Mesoamerican book wins archaeology book award
Aztec child raising, how to play the Maya ball game and the calorie counts for a forager's diet are a few of the special features found in (2005-04-01)

Ancient fort opens new chapter in First Nations' history
A fortified village that pre-dates European arrival in Western Canada and is the only one of its kind discovered on the Canadian plains is yielding intriguing evidence of an unknown First Nations group settling on the prairies and is rekindling new ties between the Siksika Nation (Blackfoot) and aboriginal groups in the United States. (2008-06-19)

Study finds language and tool-making skills evolved at the same time
Research by the University of Liverpool has found that the same brain activity is used for language production and making complex tools, supporting the theory that they evolved at the same time. (2013-09-02)

Scandinavians are descended from Stone Age immigrants
Today's Scandinavians are not descended from the people who came to Scandinavia at the conclusion of the last ice age but, apparently, from a population that arrived later, concurrently with the introduction of agriculture. This is one conclusion of a new study straddling the borderline between genetics and archaeology, which involved Swedish researchers and which has now been published in the journal Current Biology. (2009-09-24)

UC Santa Barbara history professor receives Mellon New Directions Fellowship
Anthony Barbieri-Low always wanted to be an Egyptologist, and now, with a $238,700 New Directions Fellowship from the Andrew W. Mellon Foundation, the UC Santa Barbara history professor will get his chance to immerse himself in Egyptian archaeology and hieroglyphics. (2013-04-02)

Broad genetic variation on the Pontic-Caspian Steppe
The genetic variation within the Scythian nomad group is so broad that it must be explained with the group assimilating people it came in contact with. This is shown in a new study on Bronze and Iron Age genetics of the Pontic-Caspian Steppe, situated in the Black Sea region. The article is published in the scientific journal Science Advances. (2018-10-03)

Who dominates the discourse of the past?
Male academics, who comprise less than 10% of North American archaeologists, write the vast majority of the field's high impact, peer-reviewed literature. (2019-07-29)

Tiny ear bones help archaeologists piece together the past
For the first time archaeologists have used the small bones found in the ear to look at the health of women and children from 160 years ago. (2019-08-21)

Russian-American research team examines origins of whaling culture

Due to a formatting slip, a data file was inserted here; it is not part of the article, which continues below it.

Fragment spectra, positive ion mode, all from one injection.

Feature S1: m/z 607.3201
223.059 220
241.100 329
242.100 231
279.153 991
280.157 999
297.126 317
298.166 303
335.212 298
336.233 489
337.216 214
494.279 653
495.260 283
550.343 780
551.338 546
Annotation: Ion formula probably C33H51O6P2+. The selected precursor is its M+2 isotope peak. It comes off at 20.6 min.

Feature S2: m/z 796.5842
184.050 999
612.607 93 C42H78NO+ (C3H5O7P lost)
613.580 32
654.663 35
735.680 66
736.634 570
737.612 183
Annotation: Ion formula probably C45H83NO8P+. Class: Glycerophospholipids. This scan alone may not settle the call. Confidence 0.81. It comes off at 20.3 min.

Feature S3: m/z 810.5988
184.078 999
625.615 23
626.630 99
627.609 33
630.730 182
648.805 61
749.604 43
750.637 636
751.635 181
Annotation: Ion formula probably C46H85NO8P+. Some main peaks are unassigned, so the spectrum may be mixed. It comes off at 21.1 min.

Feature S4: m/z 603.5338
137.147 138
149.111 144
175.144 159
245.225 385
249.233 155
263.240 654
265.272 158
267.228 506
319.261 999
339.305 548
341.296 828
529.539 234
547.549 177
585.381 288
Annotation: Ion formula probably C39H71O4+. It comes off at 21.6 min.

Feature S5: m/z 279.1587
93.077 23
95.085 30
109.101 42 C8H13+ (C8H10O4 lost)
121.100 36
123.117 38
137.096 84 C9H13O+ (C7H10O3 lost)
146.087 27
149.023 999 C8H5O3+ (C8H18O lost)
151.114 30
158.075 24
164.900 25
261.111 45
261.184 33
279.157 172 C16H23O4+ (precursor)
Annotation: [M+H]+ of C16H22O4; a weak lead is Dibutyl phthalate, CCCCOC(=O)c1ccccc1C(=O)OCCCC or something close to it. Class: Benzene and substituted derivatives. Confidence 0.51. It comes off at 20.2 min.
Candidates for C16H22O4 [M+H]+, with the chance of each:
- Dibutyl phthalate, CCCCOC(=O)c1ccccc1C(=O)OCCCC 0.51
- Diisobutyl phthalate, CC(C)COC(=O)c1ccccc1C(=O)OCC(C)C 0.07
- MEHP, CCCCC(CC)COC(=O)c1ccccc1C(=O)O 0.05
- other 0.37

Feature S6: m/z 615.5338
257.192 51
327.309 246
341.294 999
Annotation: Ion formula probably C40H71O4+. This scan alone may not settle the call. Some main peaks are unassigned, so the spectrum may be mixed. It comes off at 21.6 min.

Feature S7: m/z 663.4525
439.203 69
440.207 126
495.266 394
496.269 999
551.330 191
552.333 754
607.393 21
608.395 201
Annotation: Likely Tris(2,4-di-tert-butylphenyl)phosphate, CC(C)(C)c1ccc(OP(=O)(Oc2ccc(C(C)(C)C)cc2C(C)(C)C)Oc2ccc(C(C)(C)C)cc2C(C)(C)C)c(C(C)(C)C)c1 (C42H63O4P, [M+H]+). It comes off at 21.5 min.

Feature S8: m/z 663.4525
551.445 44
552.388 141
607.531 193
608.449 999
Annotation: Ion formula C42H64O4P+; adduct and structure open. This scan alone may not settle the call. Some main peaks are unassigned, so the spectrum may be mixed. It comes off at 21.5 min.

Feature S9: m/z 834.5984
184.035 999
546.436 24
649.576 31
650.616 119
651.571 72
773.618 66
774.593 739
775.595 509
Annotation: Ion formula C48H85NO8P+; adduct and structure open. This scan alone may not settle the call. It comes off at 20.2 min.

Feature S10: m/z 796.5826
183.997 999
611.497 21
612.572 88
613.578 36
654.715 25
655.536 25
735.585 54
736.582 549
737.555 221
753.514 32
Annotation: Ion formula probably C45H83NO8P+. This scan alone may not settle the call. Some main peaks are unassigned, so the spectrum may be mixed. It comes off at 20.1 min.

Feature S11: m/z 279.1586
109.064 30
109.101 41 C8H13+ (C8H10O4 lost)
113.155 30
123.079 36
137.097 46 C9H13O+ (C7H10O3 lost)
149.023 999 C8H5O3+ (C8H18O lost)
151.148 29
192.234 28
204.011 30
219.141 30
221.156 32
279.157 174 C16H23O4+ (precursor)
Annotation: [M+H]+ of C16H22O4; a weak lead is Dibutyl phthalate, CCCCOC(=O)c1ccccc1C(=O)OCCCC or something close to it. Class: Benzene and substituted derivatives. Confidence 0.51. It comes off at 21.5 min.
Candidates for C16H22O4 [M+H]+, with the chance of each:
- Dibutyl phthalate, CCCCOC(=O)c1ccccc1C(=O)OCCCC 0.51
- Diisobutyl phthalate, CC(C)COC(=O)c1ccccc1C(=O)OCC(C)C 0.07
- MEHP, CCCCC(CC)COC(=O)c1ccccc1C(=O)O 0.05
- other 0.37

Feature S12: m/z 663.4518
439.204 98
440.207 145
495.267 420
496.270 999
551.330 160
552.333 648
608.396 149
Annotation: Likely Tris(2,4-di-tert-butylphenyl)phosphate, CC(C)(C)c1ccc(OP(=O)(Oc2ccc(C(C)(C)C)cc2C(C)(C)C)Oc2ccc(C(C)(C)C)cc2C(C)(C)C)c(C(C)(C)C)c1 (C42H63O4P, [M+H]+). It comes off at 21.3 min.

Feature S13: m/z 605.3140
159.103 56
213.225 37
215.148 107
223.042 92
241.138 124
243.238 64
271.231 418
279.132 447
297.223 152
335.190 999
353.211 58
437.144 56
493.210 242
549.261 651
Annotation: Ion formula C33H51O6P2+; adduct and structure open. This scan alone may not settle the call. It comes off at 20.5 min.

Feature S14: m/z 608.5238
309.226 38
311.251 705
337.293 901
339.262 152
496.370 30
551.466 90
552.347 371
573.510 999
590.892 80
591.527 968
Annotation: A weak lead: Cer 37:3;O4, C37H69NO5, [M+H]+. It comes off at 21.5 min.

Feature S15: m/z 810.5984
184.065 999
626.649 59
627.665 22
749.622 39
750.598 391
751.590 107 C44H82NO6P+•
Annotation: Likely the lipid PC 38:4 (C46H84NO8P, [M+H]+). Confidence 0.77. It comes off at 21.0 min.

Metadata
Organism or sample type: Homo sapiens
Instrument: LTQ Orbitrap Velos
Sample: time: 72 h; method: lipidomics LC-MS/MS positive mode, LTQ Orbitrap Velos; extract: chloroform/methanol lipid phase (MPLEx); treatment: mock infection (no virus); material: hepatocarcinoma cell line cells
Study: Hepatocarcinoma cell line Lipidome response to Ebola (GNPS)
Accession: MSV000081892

Recent findings by a Russian-American research team suggest that prehistoric cultures were hunting whales at least 3,000 years ago, 1,000 years earlier than was previously known. (2008-04-04)

An entire army sacrificed in a bog
Danish archaeologists and other experts from Skanderborg Museum, Moesgard Museum and Aarhus University carries out a major excavation near Alken, a small town outside Skanderborg on the Jutland peninsula in Denmark. A unique find was made here in 2009: the remains of an entire army which had been sacrificed in the bog. Archaeologists hope that the excavation will solve the many mysteries about the circumstances behind the sacrifice of several hundred warriors. (2012-07-03)

Archaeology find sheds new light on family pets
Published research provides insights into the early importation of tortoises and the changing attitude of British society towards family pets. (2010-07-12)

Archaeologists use drones to trial virtual reality
Archaeologists at The Australian National University and Monash University are conducting a trial of new technology to build a 3-D virtual-reality map of one of Asia's most mysterious sites -- the Plain of Jars in Laos. (2016-10-19)

Pollen dispersal in traditional processing of buckwheat
In order to better understand the source and significance of crop pollen in archaeological sites, a recent study on the process of pollen dispersal in buckwheat traditional processing was published in SCIENCE CHINA Earth Sciences. (2018-12-11)

Indiana Jones meets George Jetson
A team of researchers from Uppsala University in Sweden has designed a microplasma source capable of exciting matter in a controlled, efficient way. This miniature device may find use in a wide range of applications in harsh environments, but can also help revolutionize archaeology. (2013-09-06)